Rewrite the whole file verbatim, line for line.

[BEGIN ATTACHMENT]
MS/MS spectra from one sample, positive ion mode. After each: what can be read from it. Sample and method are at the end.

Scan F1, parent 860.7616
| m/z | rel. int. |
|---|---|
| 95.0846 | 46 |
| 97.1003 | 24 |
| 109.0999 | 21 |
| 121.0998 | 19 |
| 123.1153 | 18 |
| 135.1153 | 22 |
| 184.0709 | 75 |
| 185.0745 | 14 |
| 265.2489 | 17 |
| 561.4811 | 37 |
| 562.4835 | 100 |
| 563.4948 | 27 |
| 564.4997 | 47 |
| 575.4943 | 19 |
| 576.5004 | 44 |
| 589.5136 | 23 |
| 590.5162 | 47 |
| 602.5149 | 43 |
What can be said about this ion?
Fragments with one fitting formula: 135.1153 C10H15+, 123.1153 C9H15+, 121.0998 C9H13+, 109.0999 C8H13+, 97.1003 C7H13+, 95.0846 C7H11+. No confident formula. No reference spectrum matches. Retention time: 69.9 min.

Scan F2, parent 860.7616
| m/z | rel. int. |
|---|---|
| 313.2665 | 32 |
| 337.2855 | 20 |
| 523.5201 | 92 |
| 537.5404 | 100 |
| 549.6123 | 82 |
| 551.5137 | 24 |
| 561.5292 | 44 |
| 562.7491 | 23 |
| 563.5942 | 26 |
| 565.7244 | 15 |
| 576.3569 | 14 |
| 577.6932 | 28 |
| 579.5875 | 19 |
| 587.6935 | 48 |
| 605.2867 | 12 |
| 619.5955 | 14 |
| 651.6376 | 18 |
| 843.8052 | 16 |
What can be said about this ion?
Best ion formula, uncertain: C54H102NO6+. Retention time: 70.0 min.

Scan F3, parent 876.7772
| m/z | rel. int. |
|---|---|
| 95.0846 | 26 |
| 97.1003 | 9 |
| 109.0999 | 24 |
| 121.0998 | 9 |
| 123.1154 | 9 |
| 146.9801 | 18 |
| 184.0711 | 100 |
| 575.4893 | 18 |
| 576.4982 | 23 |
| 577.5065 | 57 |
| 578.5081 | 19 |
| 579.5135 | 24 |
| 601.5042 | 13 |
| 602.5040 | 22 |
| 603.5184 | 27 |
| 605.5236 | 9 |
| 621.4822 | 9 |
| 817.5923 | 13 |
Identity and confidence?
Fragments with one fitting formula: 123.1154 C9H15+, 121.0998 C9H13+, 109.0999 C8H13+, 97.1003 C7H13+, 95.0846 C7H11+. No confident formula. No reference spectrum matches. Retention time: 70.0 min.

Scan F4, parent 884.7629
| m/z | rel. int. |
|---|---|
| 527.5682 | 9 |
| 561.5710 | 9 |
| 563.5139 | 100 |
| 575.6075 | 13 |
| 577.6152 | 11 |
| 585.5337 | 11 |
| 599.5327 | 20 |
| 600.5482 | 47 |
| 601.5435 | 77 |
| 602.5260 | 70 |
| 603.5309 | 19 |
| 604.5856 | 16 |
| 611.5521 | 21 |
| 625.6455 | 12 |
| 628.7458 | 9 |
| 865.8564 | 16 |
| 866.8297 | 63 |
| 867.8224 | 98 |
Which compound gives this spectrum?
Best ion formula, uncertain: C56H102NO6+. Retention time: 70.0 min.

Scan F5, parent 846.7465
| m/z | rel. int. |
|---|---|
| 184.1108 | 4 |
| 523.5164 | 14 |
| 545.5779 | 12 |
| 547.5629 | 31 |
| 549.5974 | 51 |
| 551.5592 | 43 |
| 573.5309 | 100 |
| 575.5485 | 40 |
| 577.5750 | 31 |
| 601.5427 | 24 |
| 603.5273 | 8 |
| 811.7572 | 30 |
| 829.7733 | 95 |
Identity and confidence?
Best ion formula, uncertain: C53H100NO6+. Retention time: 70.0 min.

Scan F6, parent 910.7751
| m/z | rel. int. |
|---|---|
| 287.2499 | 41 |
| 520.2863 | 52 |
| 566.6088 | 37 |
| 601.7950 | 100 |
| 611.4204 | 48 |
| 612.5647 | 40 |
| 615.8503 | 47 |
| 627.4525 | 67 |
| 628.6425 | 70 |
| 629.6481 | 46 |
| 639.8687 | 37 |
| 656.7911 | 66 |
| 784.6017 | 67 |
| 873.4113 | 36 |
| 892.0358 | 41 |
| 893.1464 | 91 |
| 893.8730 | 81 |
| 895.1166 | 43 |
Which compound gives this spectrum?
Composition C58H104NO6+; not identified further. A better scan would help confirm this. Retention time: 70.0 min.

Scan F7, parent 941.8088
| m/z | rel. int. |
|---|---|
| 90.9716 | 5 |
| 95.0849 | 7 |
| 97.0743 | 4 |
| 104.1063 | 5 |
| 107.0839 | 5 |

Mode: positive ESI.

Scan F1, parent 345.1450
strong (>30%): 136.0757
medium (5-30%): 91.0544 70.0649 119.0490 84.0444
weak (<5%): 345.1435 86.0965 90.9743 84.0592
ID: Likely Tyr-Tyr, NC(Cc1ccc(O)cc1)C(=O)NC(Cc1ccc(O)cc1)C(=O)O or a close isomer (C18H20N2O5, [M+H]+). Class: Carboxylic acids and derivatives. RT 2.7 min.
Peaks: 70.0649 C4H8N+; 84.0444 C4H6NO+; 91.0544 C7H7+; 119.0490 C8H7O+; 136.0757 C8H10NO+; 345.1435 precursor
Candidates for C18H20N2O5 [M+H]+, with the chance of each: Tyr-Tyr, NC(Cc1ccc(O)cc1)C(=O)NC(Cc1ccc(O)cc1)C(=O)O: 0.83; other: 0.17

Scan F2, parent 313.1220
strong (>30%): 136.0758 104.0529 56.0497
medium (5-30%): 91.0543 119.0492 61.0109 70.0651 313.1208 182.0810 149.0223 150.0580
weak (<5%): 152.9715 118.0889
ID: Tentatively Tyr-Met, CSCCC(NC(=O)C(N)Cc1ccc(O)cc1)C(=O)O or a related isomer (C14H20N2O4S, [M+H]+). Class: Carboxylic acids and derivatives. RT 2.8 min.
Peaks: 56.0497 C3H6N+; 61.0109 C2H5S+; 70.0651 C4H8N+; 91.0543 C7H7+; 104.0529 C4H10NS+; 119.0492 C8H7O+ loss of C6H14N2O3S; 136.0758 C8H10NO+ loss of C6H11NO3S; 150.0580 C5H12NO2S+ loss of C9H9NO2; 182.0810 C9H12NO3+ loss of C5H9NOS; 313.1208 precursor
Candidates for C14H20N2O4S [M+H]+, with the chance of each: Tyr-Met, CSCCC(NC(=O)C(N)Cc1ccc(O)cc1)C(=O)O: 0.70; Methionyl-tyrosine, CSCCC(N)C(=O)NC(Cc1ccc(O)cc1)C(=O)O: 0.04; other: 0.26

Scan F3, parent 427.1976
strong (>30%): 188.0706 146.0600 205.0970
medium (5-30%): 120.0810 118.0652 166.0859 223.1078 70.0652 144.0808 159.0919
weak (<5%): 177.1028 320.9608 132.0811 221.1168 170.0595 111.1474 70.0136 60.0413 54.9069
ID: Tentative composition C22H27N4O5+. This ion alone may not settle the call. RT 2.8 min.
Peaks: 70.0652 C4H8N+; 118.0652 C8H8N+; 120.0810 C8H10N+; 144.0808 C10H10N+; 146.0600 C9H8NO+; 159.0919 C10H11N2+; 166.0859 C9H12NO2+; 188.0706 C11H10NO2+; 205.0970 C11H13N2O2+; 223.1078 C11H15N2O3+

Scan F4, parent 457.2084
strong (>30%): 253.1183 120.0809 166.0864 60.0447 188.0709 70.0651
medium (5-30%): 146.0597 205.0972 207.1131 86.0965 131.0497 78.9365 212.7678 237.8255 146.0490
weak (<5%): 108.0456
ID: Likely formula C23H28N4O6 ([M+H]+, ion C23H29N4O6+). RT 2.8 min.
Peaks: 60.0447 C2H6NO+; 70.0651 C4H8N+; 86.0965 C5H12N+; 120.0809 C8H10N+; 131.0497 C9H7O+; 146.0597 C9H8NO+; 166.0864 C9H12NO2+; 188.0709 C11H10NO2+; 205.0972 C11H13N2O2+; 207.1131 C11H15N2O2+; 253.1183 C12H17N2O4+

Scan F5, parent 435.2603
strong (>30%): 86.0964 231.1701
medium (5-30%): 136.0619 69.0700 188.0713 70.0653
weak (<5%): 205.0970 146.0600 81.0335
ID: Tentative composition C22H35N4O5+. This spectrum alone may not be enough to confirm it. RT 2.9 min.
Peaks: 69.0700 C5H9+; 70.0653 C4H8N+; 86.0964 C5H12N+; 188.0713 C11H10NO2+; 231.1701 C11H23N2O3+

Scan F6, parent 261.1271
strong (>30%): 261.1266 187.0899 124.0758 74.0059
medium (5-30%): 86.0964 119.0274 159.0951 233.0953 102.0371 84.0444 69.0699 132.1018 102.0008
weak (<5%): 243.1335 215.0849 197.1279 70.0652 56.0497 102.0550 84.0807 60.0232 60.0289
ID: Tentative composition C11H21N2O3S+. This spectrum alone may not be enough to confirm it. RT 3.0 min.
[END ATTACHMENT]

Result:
MS/MS spectra from one sample, positive ion mode. After each: what can be read from it. Sample and method are at the end.

Scan F1, parent 860.7616
| m/z | rel. int. |
|---|---|
| 95.0846 | 46 |
| 97.1003 | 24 |
| 109.0999 | 21 |
| 121.0998 | 19 |
| 123.1153 | 18 |
| 135.1153 | 22 |
| 184.0709 | 75 |
| 185.0745 | 14 |
| 265.2489 | 17 |
| 561.4811 | 37 |
| 562.4835 | 100 |
| 563.4948 | 27 |
| 564.4997 | 47 |
| 575.4943 | 19 |
| 576.5004 | 44 |
| 589.5136 | 23 |
| 590.5162 | 47 |
| 602.5149 | 43 |
What can be said about this ion?
Fragments with one fitting formula: 135.1153 C10H15+, 123.1153 C9H15+, 121.0998 C9H13+, 109.0999 C8H13+, 97.1003 C7H13+, 95.0846 C7H11+. No confident formula. No reference spectrum matches. Retention time: 69.9 min.

Scan F2, parent 860.7616
| m/z | rel. int. |
|---|---|
| 313.2665 | 32 |
| 337.2855 | 20 |
| 523.5201 | 92 |
| 537.5404 | 100 |
| 549.6123 | 82 |
| 551.5137 | 24 |
| 561.5292 | 44 |
| 562.7491 | 23 |
| 563.5942 | 26 |
| 565.7244 | 15 |
| 576.3569 | 14 |
| 577.6932 | 28 |
| 579.5875 | 19 |
| 587.6935 | 48 |
| 605.2867 | 12 |
| 619.5955 | 14 |
| 651.6376 | 18 |
| 843.8052 | 16 |
What can be said about this ion?
Best ion formula, uncertain: C54H102NO6+. Retention time: 70.0 min.

Scan F3, parent 876.7772
| m/z | rel. int. |
|---|---|
| 95.0846 | 26 |
| 97.1003 | 9 |
| 109.0999 | 24 |
| 121.0998 | 9 |
| 123.1154 | 9 |
| 146.9801 | 18 |
| 184.0711 | 100 |
| 575.4893 | 18 |
| 576.4982 | 23 |
| 577.5065 | 57 |
| 578.5081 | 19 |
| 579.5135 | 24 |
| 601.5042 | 13 |
| 602.5040 | 22 |
| 603.5184 | 27 |
| 605.5236 | 9 |
| 621.4822 | 9 |
| 817.5923 | 13 |
Identity and confidence?
Fragments with one fitting formula: 123.1154 C9H15+, 121.0998 C9H13+, 109.0999 C8H13+, 97.1003 C7H13+, 95.0846 C7H11+. No confident formula. No reference spectrum matches. Retention time: 70.0 min.

Scan F4, parent 884.7629
| m/z | rel. int. |
|---|---|
| 527.5682 | 9 |
| 561.5710 | 9 |
| 563.5139 | 100 |
| 575.6075 | 13 |
| 577.6152 | 11 |
| 585.5337 | 11 |
| 599.5327 | 20 |
| 600.5482 | 47 |
| 601.5435 | 77 |
| 602.5260 | 70 |
| 603.5309 | 19 |
| 604.5856 | 16 |
| 611.5521 | 21 |
| 625.6455 | 12 |
| 628.7458 | 9 |
| 865.8564 | 16 |
| 866.8297 | 63 |
| 867.8224 | 98 |
Which compound gives this spectrum?
Best ion formula, uncertain: C56H102NO6+. Retention time: 70.0 min.

Scan F5, parent 846.7465
| m/z | rel. int. |
|---|---|
| 184.1108 | 4 |
| 523.5164 | 14 |
| 545.5779 | 12 |
| 547.5629 | 31 |
| 549.5974 | 51 |
| 551.5592 | 43 |
| 573.5309 | 100 |
| 575.5485 | 40 |
| 577.5750 | 31 |
| 601.5427 | 24 |
| 603.5273 | 8 |
| 811.7572 | 30 |
| 829.7733 | 95 |
Identity and confidence?
Best ion formula, uncertain: C53H100NO6+. Retention time: 70.0 min.

Scan F6, parent 910.7751
| m/z | rel. int. |
|---|---|
| 287.2499 | 41 |
| 520.2863 | 52 |
| 566.6088 | 37 |
| 601.7950 | 100 |
| 611.4204 | 48 |
| 612.5647 | 40 |
| 615.8503 | 47 |
| 627.4525 | 67 |
| 628.6425 | 70 |
| 629.6481 | 46 |
| 639.8687 | 37 |
| 656.7911 | 66 |
| 784.6017 | 67 |
| 873.4113 | 36 |
| 892.0358 | 41 |
| 893.1464 | 91 |
| 893.8730 | 81 |
| 895.1166 | 43 |
Which compound gives this spectrum?
Composition C58H104NO6+; not identified further. A better scan would help confirm this. Retention time: 70.0 min.

Scan F7, parent 941.8088
| m/z | rel. int. |
|---|---|
| 90.9716 | 5 |
| 95.0849 | 7 |
| 97.0743 | 4 |
| 104.1063 | 5 |
| 107.0839 | 5 |

Mode: positive ESI.

Scan F1, parent 345.1450
strong (>30%): 136.0757
medium (5-30%): 91.0544 70.0649 119.0490 84.0444
weak (<5%): 345.1435 86.0965 90.9743 84.0592
ID: Likely Tyr-Tyr, NC(Cc1ccc(O)cc1)C(=O)NC(Cc1ccc(O)cc1)C(=O)O or a close isomer (C18H20N2O5, [M+H]+). Class: Carboxylic acids and derivatives. RT 2.7 min.
Peaks: 70.0649 C4H8N+; 84.0444 C4H6NO+; 91.0544 C7H7+; 119.0490 C8H7O+; 136.0757 C8H10NO+; 345.1435 precursor
Candidates for C18H20N2O5 [M+H]+, with the chance of each: Tyr-Tyr, NC(Cc1ccc(O)cc1)C(=O)NC(Cc1ccc(O)cc1)C(=O)O: 0.83; other: 0.17

Scan F2, parent 313.1220
strong (>30%): 136.0758 104.0529 56.0497
medium (5-30%): 91.0543 119.0492 61.0109 70.0651 313.1208 182.0810 149.0223 150.0580
weak (<5%): 152.9715 118.0889
ID: Tentatively Tyr-Met, CSCCC(NC(=O)C(N)Cc1ccc(O)cc1)C(=O)O or a related isomer (C14H20N2O4S, [M+H]+). Class: Carboxylic acids and derivatives. RT 2.8 min.
Peaks: 56.0497 C3H6N+; 61.0109 C2H5S+; 70.0651 C4H8N+; 91.0543 C7H7+; 104.0529 C4H10NS+; 119.0492 C8H7O+ loss of C6H14N2O3S; 136.0758 C8H10NO+ loss of C6H11NO3S; 150.0580 C5H12NO2S+ loss of C9H9NO2; 182.0810 C9H12NO3+ loss of C5H9NOS; 313.1208 precursor
Candidates for C14H20N2O4S [M+H]+, with the chance of each: Tyr-Met, CSCCC(NC(=O)C(N)Cc1ccc(O)cc1)C(=O)O: 0.70; Methionyl-tyrosine, CSCCC(N)C(=O)NC(Cc1ccc(O)cc1)C(=O)O: 0.04; other: 0.26

Scan F3, parent 427.1976
strong (>30%): 188.0706 146.0600 205.0970
medium (5-30%): 120.0810 118.0652 166.0859 223.1078 70.0652 144.0808 159.0919
weak (<5%): 177.1028 320.9608 132.0811 221.1168 170.0595 111.1474 70.0136 60.0413 54.9069
ID: Tentative composition C22H27N4O5+. This ion alone may not settle the call. RT 2.8 min.
Peaks: 70.0652 C4H8N+; 118.0652 C8H8N+; 120.0810 C8H10N+; 144.0808 C10H10N+; 146.0600 C9H8NO+; 159.0919 C10H11N2+; 166.0859 C9H12NO2+; 188.0706 C11H10NO2+; 205.0970 C11H13N2O2+; 223.1078 C11H15N2O3+

Scan F4, parent 457.2084
strong (>30%): 253.1183 120.0809 166.0864 60.0447 188.0709 70.0651
medium (5-30%): 146.0597 205.0972 207.1131 86.0965 131.0497 78.9365 212.7678 237.8255 146.0490
weak (<5%): 108.0456
ID: Likely formula C23H28N4O6 ([M+H]+, ion C23H29N4O6+). RT 2.8 min.
Peaks: 60.0447 C2H6NO+; 70.0651 C4H8N+; 86.0965 C5H12N+; 120.0809 C8H10N+; 131.0497 C9H7O+; 146.0597 C9H8NO+; 166.0864 C9H12NO2+; 188.0709 C11H10NO2+; 205.0972 C11H13N2O2+; 207.1131 C11H15N2O2+; 253.1183 C12H17N2O4+

Scan F5, parent 435.2603
strong (>30%): 86.0964 231.1701
medium (5-30%): 136.0619 69.0700 188.0713 70.0653
weak (<5%): 205.0970 146.0600 81.0335
ID: Tentative composition C22H35N4O5+. This spectrum alone may not be enough to confirm it. RT 2.9 min.
Peaks: 69.0700 C5H9+; 70.0653 C4H8N+; 86.0964 C5H12N+; 188.0713 C11H10NO2+; 231.1701 C11H23N2O3+

Scan F6, parent 261.1271
strong (>30%): 261.1266 187.0899 124.0758 74.0059
medium (5-30%): 86.0964 119.0274 159.0951 233.0953 102.0371 84.0444 69.0699 132.1018 102.0008
weak (<5%): 243.1335 215.0849 197.1279 70.0652 56.0497 102.0550 84.0807 60.0232 60.0289
ID: Tentative composition C11H21N2O3S+. This spectrum alone may not be enough to confirm it. RT 3.0 min.